• If you receive a 200:
      • Overwrite the etag you had with the newer etag header
      • Use the new data you received in the body of the response.


Local and Remote (push) Notifications, not NSNotifications.

This is going to describe the newer UserNotifications framework introduced in iOS 10, instead of the older UIKit-based way of doing notifications.


UNNotificationContent provides read-only access to information shown to the user about a specific notification. For setting information (e.g. when preparing to send a local notification), you’d use the UNMutableNotificationContent class.


Either kind of notification can be an actionable notification.


As of iOS 12, there are four kinds of notification: Calendar, Time, Location, and Push. The first 3 are used with local notifications, while the last is only used for push notifications.

  • Calendar triggers for a specific date: “Today at 7 pm”, or “every day at 8 am”.
  • Time triggers in a set time from now: In 30 seconds, or every 30 seconds.
  • Location1 triggers when the user either exits or enters a specific region. You can set to send the notification for both entry and exit.
  • Push is used to detect whether the notification you received is a push notification or not.

Types of Notifications

Local Notifications

Local Notifications are notifications generated entirely on the device. These would be things that appear when you enter or leave an area, at a certain time, etc.

The way to send a local notification is to create a UNNotificationRequest, with an identifier, content, and a trigger, then ask the current UNUserNotificationCenter to add(_:withCompletionHandler:) the request.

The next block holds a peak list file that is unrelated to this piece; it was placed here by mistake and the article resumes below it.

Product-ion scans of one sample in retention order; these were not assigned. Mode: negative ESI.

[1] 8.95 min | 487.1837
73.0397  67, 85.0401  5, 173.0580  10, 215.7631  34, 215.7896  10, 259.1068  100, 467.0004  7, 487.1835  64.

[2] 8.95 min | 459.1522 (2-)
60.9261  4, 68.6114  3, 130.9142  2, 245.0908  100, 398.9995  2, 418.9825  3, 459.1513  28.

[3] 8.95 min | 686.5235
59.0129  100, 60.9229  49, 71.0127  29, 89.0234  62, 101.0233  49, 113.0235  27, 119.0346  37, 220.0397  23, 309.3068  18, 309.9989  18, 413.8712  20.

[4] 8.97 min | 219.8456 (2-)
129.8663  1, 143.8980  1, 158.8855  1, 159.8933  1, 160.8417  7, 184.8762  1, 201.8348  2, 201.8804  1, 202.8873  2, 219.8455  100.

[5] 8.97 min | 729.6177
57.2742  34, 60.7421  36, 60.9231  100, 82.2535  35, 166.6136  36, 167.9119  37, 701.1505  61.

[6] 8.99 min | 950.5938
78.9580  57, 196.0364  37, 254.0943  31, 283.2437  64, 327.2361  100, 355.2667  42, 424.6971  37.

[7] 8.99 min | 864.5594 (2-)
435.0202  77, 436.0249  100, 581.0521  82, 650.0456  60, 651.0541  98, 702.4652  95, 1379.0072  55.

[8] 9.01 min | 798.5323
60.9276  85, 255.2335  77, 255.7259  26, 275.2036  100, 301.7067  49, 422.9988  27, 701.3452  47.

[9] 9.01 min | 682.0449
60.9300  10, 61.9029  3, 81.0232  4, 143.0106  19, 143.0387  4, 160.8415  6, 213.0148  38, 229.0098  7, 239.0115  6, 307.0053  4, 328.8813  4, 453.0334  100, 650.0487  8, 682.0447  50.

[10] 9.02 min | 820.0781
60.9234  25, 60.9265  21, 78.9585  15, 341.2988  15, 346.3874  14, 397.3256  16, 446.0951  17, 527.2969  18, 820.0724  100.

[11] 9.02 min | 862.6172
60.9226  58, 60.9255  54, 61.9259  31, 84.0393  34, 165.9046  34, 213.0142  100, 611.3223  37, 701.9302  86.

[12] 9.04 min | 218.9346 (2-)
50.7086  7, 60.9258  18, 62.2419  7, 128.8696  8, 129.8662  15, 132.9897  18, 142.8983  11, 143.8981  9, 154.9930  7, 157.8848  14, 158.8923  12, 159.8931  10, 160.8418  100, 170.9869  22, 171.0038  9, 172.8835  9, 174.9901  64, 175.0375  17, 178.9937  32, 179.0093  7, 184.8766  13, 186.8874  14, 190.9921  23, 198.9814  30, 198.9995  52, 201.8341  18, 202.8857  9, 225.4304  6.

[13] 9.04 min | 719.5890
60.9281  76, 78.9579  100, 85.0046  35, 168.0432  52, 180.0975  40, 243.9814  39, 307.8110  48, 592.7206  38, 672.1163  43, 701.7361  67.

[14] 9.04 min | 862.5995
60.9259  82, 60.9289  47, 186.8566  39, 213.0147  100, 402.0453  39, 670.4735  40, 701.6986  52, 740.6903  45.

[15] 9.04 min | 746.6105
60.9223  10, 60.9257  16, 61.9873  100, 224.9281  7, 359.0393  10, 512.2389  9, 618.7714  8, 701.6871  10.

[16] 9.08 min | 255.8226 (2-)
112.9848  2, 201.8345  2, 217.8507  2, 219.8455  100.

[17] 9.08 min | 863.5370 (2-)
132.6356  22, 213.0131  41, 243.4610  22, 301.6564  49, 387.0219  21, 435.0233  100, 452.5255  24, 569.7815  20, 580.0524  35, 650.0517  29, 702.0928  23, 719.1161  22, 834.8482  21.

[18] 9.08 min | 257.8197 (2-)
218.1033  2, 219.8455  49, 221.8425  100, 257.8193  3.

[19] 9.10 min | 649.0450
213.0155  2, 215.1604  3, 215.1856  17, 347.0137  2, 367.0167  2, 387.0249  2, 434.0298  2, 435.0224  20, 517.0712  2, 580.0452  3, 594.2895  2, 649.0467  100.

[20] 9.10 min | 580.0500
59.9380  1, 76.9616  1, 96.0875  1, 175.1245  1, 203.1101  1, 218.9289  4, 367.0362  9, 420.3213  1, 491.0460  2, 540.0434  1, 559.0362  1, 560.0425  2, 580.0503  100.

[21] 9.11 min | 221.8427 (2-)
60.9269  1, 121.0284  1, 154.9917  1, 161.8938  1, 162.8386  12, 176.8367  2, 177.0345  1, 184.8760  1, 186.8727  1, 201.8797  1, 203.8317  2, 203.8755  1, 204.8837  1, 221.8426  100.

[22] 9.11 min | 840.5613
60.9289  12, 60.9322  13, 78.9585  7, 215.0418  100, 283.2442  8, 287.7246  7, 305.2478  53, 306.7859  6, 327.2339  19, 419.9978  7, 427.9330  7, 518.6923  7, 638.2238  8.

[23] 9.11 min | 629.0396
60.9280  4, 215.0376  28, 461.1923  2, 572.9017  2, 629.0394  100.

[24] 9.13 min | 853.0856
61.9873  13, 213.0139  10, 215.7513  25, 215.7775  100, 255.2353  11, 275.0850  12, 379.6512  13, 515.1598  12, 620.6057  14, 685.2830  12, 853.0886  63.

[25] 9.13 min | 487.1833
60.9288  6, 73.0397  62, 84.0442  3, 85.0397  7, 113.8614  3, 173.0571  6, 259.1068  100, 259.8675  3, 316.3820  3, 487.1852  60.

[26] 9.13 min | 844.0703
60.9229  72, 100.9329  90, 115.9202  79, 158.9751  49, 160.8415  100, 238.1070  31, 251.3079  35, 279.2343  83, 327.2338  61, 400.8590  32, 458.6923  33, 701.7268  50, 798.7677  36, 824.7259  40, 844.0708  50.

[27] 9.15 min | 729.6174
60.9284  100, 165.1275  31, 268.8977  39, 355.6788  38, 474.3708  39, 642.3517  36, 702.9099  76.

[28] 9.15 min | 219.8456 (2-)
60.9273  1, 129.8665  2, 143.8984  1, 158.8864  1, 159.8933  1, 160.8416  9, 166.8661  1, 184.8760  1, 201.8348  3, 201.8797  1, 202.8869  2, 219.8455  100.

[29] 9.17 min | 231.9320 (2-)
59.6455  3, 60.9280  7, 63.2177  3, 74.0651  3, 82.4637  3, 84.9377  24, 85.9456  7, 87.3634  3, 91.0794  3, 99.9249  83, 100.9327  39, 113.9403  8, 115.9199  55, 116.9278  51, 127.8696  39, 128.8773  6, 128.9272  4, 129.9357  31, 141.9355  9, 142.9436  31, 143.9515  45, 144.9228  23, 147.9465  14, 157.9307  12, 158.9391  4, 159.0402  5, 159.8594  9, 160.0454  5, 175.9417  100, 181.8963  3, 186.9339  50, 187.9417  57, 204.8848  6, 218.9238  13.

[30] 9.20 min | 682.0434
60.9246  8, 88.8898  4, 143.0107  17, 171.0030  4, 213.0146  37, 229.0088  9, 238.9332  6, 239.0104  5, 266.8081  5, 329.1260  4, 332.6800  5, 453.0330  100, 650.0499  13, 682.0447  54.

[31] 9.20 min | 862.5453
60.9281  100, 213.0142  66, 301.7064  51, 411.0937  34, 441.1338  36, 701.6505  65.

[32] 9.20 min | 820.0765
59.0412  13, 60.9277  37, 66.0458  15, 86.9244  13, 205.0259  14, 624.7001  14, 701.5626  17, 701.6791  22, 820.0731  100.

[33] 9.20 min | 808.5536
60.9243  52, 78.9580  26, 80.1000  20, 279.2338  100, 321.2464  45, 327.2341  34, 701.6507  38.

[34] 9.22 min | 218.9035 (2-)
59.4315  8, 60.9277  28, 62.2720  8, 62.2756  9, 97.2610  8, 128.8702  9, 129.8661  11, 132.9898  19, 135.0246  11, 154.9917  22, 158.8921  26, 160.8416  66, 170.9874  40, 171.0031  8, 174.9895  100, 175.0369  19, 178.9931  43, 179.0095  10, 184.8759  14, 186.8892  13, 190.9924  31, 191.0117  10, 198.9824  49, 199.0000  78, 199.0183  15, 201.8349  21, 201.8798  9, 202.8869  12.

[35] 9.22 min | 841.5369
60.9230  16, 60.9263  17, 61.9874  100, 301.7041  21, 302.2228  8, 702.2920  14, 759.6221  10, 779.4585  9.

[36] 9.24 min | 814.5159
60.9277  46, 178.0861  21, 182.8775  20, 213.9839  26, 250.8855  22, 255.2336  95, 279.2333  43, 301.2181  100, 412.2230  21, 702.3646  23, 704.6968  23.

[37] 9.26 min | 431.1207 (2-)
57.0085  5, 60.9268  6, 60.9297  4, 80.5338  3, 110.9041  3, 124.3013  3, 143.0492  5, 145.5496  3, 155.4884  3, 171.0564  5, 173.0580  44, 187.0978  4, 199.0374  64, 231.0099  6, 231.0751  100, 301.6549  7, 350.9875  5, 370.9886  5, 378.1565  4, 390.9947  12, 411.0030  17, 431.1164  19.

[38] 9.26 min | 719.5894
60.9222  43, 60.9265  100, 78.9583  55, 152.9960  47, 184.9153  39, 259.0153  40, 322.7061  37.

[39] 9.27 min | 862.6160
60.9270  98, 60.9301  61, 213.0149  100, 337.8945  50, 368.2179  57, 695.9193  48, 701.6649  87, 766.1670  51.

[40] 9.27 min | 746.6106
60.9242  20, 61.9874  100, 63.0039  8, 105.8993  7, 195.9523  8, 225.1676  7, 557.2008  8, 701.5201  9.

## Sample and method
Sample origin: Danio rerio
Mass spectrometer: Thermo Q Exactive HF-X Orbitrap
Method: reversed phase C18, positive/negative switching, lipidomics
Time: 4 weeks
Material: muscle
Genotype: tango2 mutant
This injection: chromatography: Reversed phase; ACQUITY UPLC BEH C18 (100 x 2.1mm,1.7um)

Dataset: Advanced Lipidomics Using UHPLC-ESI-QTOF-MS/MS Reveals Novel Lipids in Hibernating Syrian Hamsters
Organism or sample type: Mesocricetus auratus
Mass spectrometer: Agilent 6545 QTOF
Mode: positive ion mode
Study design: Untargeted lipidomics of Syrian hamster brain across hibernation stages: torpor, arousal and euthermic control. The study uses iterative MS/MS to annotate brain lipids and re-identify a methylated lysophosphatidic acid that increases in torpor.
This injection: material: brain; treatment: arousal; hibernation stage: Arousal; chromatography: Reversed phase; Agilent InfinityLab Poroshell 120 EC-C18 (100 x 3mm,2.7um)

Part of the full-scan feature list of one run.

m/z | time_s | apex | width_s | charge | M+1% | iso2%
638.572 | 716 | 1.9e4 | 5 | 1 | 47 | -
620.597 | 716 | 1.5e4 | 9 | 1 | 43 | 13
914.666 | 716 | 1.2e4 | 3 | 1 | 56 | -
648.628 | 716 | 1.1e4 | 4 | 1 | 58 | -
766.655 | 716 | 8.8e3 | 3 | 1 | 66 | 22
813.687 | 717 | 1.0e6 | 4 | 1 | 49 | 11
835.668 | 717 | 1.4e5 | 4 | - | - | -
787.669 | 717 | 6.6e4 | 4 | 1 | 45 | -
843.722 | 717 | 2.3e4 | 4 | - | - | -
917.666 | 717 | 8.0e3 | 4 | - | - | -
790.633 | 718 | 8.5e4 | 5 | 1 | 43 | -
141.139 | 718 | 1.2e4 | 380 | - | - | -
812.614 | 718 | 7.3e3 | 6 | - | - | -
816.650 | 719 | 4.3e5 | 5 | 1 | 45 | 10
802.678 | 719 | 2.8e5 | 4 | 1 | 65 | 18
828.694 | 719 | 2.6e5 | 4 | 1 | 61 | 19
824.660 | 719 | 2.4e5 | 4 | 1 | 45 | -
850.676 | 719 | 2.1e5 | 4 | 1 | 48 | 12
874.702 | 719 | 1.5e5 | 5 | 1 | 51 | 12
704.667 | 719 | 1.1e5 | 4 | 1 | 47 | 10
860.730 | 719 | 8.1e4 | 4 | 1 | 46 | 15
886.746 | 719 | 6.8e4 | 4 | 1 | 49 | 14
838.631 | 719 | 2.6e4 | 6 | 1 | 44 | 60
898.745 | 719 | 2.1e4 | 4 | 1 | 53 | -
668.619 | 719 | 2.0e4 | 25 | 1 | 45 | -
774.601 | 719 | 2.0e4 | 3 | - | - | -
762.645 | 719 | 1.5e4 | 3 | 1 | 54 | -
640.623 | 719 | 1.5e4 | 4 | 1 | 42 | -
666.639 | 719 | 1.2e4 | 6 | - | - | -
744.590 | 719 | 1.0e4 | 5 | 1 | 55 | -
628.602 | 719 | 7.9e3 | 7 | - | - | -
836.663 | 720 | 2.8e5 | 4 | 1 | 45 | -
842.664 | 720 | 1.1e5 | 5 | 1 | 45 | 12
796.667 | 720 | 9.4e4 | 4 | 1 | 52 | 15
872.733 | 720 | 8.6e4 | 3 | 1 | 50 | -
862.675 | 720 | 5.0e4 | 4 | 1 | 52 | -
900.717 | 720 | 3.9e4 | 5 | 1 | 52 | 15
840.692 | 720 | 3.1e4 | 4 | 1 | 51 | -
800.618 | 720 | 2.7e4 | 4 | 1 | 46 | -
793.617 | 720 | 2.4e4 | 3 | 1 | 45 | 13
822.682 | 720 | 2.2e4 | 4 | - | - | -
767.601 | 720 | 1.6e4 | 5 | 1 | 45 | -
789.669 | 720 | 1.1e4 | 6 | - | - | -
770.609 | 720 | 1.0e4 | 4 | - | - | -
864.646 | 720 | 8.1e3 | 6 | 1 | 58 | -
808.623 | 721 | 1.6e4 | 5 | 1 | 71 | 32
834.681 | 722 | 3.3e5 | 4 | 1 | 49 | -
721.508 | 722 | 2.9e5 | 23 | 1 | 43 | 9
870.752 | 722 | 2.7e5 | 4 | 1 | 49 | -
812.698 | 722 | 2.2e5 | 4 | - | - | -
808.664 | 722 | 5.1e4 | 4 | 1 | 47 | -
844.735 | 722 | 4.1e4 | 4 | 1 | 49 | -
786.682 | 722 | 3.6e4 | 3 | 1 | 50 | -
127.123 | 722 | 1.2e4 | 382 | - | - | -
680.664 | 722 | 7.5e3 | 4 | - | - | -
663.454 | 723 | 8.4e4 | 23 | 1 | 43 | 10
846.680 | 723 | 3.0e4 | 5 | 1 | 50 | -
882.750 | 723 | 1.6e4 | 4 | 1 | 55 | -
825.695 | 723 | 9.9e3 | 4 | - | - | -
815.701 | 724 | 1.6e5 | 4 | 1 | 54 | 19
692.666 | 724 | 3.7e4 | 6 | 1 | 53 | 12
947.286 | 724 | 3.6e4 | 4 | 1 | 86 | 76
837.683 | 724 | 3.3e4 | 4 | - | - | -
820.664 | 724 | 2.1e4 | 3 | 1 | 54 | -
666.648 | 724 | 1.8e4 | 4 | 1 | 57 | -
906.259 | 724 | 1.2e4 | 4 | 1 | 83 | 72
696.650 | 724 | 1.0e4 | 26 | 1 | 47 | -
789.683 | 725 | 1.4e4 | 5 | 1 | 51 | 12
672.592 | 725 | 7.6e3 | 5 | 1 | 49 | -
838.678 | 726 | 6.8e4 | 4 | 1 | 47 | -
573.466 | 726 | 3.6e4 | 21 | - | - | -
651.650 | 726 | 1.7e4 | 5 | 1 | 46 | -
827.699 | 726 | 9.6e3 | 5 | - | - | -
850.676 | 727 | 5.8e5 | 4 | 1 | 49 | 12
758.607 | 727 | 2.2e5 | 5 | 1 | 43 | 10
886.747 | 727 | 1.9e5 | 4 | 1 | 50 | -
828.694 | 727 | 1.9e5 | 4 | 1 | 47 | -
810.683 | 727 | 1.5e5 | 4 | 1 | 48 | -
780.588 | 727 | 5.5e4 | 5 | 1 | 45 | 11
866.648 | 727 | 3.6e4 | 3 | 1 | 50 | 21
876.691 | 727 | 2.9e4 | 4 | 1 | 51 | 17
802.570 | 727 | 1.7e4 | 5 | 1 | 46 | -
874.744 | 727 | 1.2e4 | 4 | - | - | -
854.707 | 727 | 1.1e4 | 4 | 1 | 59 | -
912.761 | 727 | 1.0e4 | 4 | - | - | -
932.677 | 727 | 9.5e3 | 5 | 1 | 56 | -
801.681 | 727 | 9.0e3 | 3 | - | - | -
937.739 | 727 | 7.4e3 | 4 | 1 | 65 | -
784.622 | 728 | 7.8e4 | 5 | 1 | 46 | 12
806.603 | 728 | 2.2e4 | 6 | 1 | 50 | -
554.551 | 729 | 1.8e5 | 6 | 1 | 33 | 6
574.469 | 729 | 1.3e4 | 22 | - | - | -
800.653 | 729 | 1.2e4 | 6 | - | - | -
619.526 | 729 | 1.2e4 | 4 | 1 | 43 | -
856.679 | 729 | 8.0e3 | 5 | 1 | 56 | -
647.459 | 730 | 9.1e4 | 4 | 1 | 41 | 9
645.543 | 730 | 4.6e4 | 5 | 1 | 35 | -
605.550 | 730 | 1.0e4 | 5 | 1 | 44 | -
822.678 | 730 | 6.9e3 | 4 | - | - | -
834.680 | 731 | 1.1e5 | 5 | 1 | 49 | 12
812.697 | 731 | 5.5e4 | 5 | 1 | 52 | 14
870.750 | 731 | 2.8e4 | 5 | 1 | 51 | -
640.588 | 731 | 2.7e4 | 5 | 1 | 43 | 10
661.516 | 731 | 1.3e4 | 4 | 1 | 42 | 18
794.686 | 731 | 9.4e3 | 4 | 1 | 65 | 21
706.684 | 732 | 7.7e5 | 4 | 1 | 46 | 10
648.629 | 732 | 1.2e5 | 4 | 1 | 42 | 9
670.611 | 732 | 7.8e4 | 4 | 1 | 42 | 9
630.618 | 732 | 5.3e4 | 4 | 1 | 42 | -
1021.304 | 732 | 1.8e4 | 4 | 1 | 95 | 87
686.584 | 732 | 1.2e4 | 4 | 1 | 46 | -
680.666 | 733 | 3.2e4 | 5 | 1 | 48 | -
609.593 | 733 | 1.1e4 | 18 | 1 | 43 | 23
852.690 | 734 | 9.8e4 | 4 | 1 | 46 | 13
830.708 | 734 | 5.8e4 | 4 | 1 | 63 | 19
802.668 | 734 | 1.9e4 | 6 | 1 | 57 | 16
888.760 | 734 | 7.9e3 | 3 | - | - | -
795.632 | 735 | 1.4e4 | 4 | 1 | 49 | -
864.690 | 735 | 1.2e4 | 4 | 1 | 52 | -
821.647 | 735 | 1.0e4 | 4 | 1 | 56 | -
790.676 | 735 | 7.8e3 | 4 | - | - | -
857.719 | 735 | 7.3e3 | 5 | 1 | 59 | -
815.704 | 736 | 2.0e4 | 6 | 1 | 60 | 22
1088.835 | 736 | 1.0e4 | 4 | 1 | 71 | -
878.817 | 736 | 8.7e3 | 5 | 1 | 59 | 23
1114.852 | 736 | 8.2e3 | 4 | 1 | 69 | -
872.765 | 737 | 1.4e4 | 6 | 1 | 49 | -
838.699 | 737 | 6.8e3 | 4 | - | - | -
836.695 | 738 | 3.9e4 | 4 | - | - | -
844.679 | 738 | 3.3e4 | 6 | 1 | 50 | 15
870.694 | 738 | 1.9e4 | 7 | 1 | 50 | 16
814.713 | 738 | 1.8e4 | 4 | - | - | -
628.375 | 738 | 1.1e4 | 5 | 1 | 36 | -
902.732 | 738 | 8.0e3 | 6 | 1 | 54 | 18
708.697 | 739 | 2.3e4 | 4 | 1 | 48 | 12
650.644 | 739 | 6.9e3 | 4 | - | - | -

Remote Notifications

Also called Push Notifications. Push notifications are sent from some external server to your app.

As of iOS 7, you can also send “silent” or “content-available” notifications. These notifications do not present an alert to the user and instead wake up your app so that you can do something in response to the notification (usually update your content cache so when the user next opens the app they already have up to date information). See this apple documentation.


This requires location permissions, but not always permissions. Apparently, this is due to the system handling the monitoring as opposed to the app. I’ve never tried this, though.


NSUserActivity is a class to facilitate deeplinking into your app. The original (public) purpose was for handoff, it’s now been adapted for facilitating search and siri integration.

Setting up activities

You create one with an appropriate activity type, set the title, enable other properties as it makes sense, then finally call becomeCurrent().

Note that if you assign a user activity instance to a UIViewController‘s or UIResponder‘s userActivity property, then you don’t need to worry about calling the becomeCurrent or resignCurrent methods - these are handled for you.

Activity Types

These are strings, usually in reverse-DNS style, that describe the domain and the particular type of activity - e.g. com.rachelbrindle.second_brain.read_chapter describes opening/reading a chapter for com.rachelbrindle.second_brain. The activity types your app supports MUST also be mentioned in the Info.plist file, see NSUserActivityTypes.